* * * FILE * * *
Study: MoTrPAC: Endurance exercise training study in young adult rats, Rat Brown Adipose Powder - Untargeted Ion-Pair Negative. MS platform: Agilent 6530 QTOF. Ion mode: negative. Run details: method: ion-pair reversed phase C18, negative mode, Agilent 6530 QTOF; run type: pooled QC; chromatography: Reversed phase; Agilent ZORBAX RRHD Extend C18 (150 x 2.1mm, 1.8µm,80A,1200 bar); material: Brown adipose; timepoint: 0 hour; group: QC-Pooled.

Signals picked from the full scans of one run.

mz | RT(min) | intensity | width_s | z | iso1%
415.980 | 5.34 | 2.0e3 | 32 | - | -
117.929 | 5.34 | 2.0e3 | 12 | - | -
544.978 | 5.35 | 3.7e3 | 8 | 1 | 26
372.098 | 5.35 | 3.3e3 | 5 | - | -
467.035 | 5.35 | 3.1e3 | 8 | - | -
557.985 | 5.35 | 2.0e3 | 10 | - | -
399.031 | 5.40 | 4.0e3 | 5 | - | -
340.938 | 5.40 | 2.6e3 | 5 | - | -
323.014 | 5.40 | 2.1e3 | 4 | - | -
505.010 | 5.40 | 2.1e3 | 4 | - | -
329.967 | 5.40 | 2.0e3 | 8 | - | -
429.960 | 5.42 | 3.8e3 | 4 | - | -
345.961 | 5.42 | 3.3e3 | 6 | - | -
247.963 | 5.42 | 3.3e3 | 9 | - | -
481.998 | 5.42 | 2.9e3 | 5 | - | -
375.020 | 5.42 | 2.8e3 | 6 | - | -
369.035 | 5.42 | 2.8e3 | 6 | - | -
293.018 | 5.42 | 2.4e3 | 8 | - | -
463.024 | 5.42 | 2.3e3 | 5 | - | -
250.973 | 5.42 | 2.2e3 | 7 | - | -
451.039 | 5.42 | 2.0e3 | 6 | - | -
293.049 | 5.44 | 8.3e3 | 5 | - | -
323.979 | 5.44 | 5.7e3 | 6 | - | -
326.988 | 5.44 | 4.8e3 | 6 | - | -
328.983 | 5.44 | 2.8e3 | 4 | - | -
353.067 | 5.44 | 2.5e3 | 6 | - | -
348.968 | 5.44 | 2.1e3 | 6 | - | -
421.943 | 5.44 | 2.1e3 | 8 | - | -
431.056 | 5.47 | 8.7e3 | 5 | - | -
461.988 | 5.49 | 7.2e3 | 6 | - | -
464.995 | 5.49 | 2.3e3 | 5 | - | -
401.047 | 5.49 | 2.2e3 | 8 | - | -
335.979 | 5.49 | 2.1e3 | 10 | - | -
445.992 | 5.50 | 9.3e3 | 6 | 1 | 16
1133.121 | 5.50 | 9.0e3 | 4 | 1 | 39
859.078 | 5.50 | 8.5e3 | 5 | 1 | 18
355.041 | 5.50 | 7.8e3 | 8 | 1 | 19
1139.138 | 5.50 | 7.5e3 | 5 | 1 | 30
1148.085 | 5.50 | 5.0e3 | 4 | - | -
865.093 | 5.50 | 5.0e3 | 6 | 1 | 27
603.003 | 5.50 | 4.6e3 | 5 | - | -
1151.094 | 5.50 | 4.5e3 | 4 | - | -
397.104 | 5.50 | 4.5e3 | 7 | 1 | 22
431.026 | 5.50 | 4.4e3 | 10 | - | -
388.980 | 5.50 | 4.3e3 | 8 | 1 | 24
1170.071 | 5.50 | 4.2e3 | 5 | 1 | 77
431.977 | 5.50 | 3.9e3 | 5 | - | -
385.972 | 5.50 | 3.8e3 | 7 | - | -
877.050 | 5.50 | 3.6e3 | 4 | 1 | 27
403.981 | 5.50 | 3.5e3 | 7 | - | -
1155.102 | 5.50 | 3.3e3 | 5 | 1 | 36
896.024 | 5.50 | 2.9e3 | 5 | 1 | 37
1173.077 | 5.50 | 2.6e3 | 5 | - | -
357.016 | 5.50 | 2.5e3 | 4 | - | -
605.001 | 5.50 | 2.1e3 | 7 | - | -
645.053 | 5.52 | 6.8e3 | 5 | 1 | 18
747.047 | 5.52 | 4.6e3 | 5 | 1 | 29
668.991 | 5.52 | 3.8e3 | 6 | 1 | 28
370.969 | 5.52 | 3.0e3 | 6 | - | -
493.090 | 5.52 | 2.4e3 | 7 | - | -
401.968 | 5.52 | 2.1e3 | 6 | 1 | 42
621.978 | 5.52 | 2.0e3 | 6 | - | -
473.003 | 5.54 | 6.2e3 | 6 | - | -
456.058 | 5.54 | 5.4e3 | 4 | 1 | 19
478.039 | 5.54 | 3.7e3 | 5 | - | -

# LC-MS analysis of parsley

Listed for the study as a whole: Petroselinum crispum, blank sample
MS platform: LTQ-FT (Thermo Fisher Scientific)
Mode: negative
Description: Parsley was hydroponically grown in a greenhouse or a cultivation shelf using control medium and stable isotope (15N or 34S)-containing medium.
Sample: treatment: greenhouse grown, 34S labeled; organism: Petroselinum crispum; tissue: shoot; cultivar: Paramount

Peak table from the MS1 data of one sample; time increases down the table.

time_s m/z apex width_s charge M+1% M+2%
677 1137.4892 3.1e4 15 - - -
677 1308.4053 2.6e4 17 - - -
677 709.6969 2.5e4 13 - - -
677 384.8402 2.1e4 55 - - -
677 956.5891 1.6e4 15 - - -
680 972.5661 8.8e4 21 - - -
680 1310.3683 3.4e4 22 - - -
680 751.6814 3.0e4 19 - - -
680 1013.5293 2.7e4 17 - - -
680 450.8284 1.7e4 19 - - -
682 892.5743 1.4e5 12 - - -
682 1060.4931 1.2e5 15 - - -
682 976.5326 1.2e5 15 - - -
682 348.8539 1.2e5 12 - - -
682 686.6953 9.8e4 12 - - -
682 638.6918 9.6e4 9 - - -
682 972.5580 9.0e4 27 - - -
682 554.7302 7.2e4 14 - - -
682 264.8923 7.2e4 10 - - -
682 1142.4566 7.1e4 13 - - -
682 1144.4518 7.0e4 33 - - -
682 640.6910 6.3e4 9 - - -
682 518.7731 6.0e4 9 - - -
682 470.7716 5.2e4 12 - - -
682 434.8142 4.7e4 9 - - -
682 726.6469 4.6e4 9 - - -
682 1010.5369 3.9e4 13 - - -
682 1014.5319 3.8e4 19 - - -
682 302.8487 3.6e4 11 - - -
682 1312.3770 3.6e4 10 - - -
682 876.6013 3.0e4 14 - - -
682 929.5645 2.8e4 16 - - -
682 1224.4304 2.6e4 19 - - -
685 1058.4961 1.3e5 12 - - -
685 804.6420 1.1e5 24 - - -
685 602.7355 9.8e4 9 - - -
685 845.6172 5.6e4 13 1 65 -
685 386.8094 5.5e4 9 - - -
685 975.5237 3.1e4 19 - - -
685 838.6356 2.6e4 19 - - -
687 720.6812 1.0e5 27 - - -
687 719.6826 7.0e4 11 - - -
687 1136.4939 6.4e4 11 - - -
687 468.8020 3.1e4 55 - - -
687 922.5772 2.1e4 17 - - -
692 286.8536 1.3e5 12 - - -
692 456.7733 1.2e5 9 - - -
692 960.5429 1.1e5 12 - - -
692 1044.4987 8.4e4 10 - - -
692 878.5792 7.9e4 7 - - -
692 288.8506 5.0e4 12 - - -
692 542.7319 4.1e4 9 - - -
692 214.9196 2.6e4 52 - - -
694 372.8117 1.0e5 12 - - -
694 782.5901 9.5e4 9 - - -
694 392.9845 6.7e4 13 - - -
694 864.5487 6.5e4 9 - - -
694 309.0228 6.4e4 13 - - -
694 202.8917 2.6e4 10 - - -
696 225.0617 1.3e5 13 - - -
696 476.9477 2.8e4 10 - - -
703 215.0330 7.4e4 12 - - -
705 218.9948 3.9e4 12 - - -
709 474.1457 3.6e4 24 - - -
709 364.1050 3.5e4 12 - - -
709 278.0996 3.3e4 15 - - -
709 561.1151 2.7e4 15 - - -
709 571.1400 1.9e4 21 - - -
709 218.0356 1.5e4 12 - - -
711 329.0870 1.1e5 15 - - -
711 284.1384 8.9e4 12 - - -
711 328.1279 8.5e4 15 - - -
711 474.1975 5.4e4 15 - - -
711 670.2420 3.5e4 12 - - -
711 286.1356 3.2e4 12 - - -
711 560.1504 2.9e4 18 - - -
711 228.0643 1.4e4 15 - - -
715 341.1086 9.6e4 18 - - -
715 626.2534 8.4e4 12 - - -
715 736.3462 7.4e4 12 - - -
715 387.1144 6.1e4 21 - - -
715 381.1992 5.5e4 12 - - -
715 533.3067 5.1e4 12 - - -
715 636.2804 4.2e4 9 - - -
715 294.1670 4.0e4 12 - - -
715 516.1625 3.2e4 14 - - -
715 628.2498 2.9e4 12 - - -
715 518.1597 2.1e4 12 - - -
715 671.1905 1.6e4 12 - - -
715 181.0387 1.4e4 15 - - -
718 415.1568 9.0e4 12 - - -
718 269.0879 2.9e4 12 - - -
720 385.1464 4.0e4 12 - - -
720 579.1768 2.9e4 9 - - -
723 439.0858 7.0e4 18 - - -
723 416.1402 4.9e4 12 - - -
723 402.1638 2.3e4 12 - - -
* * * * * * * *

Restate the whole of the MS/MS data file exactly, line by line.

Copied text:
Study: MoTrPAC: Endurance exercise training study in young adult rats, Rat Brown Adipose Powder - Untargeted Ion-Pair Negative. MS platform: Agilent 6530 QTOF. Ion mode: negative. Run details: method: ion-pair reversed phase C18, negative mode, Agilent 6530 QTOF; run type: pooled QC; chromatography: Reversed phase; Agilent ZORBAX RRHD Extend C18 (150 x 2.1mm, 1.8µm,80A,1200 bar); material: Brown adipose; timepoint: 0 hour; group: QC-Pooled.

Signals picked from the full scans of one run.

mz | RT(min) | intensity | width_s | z | iso1%
415.980 | 5.34 | 2.0e3 | 32 | - | -
117.929 | 5.34 | 2.0e3 | 12 | - | -
544.978 | 5.35 | 3.7e3 | 8 | 1 | 26
372.098 | 5.35 | 3.3e3 | 5 | - | -
467.035 | 5.35 | 3.1e3 | 8 | - | -
557.985 | 5.35 | 2.0e3 | 10 | - | -
399.031 | 5.40 | 4.0e3 | 5 | - | -
340.938 | 5.40 | 2.6e3 | 5 | - | -
323.014 | 5.40 | 2.1e3 | 4 | - | -
505.010 | 5.40 | 2.1e3 | 4 | - | -
329.967 | 5.40 | 2.0e3 | 8 | - | -
429.960 | 5.42 | 3.8e3 | 4 | - | -
345.961 | 5.42 | 3.3e3 | 6 | - | -
247.963 | 5.42 | 3.3e3 | 9 | - | -
481.998 | 5.42 | 2.9e3 | 5 | - | -
375.020 | 5.42 | 2.8e3 | 6 | - | -
369.035 | 5.42 | 2.8e3 | 6 | - | -
293.018 | 5.42 | 2.4e3 | 8 | - | -
463.024 | 5.42 | 2.3e3 | 5 | - | -
250.973 | 5.42 | 2.2e3 | 7 | - | -
451.039 | 5.42 | 2.0e3 | 6 | - | -
293.049 | 5.44 | 8.3e3 | 5 | - | -
323.979 | 5.44 | 5.7e3 | 6 | - | -
326.988 | 5.44 | 4.8e3 | 6 | - | -
328.983 | 5.44 | 2.8e3 | 4 | - | -
353.067 | 5.44 | 2.5e3 | 6 | - | -
348.968 | 5.44 | 2.1e3 | 6 | - | -
421.943 | 5.44 | 2.1e3 | 8 | - | -
431.056 | 5.47 | 8.7e3 | 5 | - | -
461.988 | 5.49 | 7.2e3 | 6 | - | -
464.995 | 5.49 | 2.3e3 | 5 | - | -
401.047 | 5.49 | 2.2e3 | 8 | - | -
335.979 | 5.49 | 2.1e3 | 10 | - | -
445.992 | 5.50 | 9.3e3 | 6 | 1 | 16
1133.121 | 5.50 | 9.0e3 | 4 | 1 | 39
859.078 | 5.50 | 8.5e3 | 5 | 1 | 18
355.041 | 5.50 | 7.8e3 | 8 | 1 | 19
1139.138 | 5.50 | 7.5e3 | 5 | 1 | 30
1148.085 | 5.50 | 5.0e3 | 4 | - | -
865.093 | 5.50 | 5.0e3 | 6 | 1 | 27
603.003 | 5.50 | 4.6e3 | 5 | - | -
1151.094 | 5.50 | 4.5e3 | 4 | - | -
397.104 | 5.50 | 4.5e3 | 7 | 1 | 22
431.026 | 5.50 | 4.4e3 | 10 | - | -
388.980 | 5.50 | 4.3e3 | 8 | 1 | 24
1170.071 | 5.50 | 4.2e3 | 5 | 1 | 77
431.977 | 5.50 | 3.9e3 | 5 | - | -
385.972 | 5.50 | 3.8e3 | 7 | - | -
877.050 | 5.50 | 3.6e3 | 4 | 1 | 27
403.981 | 5.50 | 3.5e3 | 7 | - | -
1155.102 | 5.50 | 3.3e3 | 5 | 1 | 36
896.024 | 5.50 | 2.9e3 | 5 | 1 | 37
1173.077 | 5.50 | 2.6e3 | 5 | - | -
357.016 | 5.50 | 2.5e3 | 4 | - | -
605.001 | 5.50 | 2.1e3 | 7 | - | -
645.053 | 5.52 | 6.8e3 | 5 | 1 | 18
747.047 | 5.52 | 4.6e3 | 5 | 1 | 29
668.991 | 5.52 | 3.8e3 | 6 | 1 | 28
370.969 | 5.52 | 3.0e3 | 6 | - | -
493.090 | 5.52 | 2.4e3 | 7 | - | -
401.968 | 5.52 | 2.1e3 | 6 | 1 | 42
621.978 | 5.52 | 2.0e3 | 6 | - | -
473.003 | 5.54 | 6.2e3 | 6 | - | -
456.058 | 5.54 | 5.4e3 | 4 | 1 | 19
478.039 | 5.54 | 3.7e3 | 5 | - | -

# LC-MS analysis of parsley

Listed for the study as a whole: Petroselinum crispum, blank sample
MS platform: LTQ-FT (Thermo Fisher Scientific)
Mode: negative
Description: Parsley was hydroponically grown in a greenhouse or a cultivation shelf using control medium and stable isotope (15N or 34S)-containing medium.
Sample: treatment: greenhouse grown, 34S labeled; organism: Petroselinum crispum; tissue: shoot; cultivar: Paramount

Peak table from the MS1 data of one sample; time increases down the table.

time_s m/z apex width_s charge M+1% M+2%
677 1137.4892 3.1e4 15 - - -
677 1308.4053 2.6e4 17 - - -
677 709.6969 2.5e4 13 - - -
677 384.8402 2.1e4 55 - - -
677 956.5891 1.6e4 15 - - -
680 972.5661 8.8e4 21 - - -
680 1310.3683 3.4e4 22 - - -
680 751.6814 3.0e4 19 - - -
680 1013.5293 2.7e4 17 - - -
680 450.8284 1.7e4 19 - - -
682 892.5743 1.4e5 12 - - -
682 1060.4931 1.2e5 15 - - -
682 976.5326 1.2e5 15 - - -
682 348.8539 1.2e5 12 - - -
682 686.6953 9.8e4 12 - - -
682 638.6918 9.6e4 9 - - -
682 972.5580 9.0e4 27 - - -
682 554.7302 7.2e4 14 - - -
682 264.8923 7.2e4 10 - - -
682 1142.4566 7.1e4 13 - - -
682 1144.4518 7.0e4 33 - - -
682 640.6910 6.3e4 9 - - -
682 518.7731 6.0e4 9 - - -
682 470.7716 5.2e4 12 - - -
682 434.8142 4.7e4 9 - - -
682 726.6469 4.6e4 9 - - -
682 1010.5369 3.9e4 13 - - -
682 1014.5319 3.8e4 19 - - -
682 302.8487 3.6e4 11 - - -
682 1312.3770 3.6e4 10 - - -
682 876.6013 3.0e4 14 - - -
682 929.5645 2.8e4 16 - - -
682 1224.4304 2.6e4 19 - - -
685 1058.4961 1.3e5 12 - - -
685 804.6420 1.1e5 24 - - -
685 602.7355 9.8e4 9 - - -
685 845.6172 5.6e4 13 1 65 -
685 386.8094 5.5e4 9 - - -
685 975.5237 3.1e4 19 - - -
685 838.6356 2.6e4 19 - - -
687 720.6812 1.0e5 27 - - -
687 719.6826 7.0e4 11 - - -
687 1136.4939 6.4e4 11 - - -
687 468.8020 3.1e4 55 - - -
687 922.5772 2.1e4 17 - - -
692 286.8536 1.3e5 12 - - -
692 456.7733 1.2e5 9 - - -
692 960.5429 1.1e5 12 - - -
692 1044.4987 8.4e4 10 - - -
692 878.5792 7.9e4 7 - - -
692 288.8506 5.0e4 12 - - -
692 542.7319 4.1e4 9 - - -
692 214.9196 2.6e4 52 - - -
694 372.8117 1.0e5 12 - - -
694 782.5901 9.5e4 9 - - -
694 392.9845 6.7e4 13 - - -
694 864.5487 6.5e4 9 - - -
694 309.0228 6.4e4 13 - - -
694 202.8917 2.6e4 10 - - -
696 225.0617 1.3e5 13 - - -
696 476.9477 2.8e4 10 - - -
703 215.0330 7.4e4 12 - - -
705 218.9948 3.9e4 12 - - -
709 474.1457 3.6e4 24 - - -
709 364.1050 3.5e4 12 - - -
709 278.0996 3.3e4 15 - - -
709 561.1151 2.7e4 15 - - -
709 571.1400 1.9e4 21 - - -
709 218.0356 1.5e4 12 - - -
711 329.0870 1.1e5 15 - - -
711 284.1384 8.9e4 12 - - -
711 328.1279 8.5e4 15 - - -
711 474.1975 5.4e4 15 - - -
711 670.2420 3.5e4 12 - - -
711 286.1356 3.2e4 12 - - -
711 560.1504 2.9e4 18 - - -
711 228.0643 1.4e4 15 - - -
715 341.1086 9.6e4 18 - - -
715 626.2534 8.4e4 12 - - -
715 736.3462 7.4e4 12 - - -
715 387.1144 6.1e4 21 - - -
715 381.1992 5.5e4 12 - - -
715 533.3067 5.1e4 12 - - -
715 636.2804 4.2e4 9 - - -
715 294.1670 4.0e4 12 - - -
715 516.1625 3.2e4 14 - - -
715 628.2498 2.9e4 12 - - -
715 518.1597 2.1e4 12 - - -
715 671.1905 1.6e4 12 - - -
715 181.0387 1.4e4 15 - - -
718 415.1568 9.0e4 12 - - -
718 269.0879 2.9e4 12 - - -
720 385.1464 4.0e4 12 - - -
720 579.1768 2.9e4 9 - - -
723 439.0858 7.0e4 18 - - -
723 416.1402 4.9e4 12 - - -
723 402.1638 2.3e4 12 - - -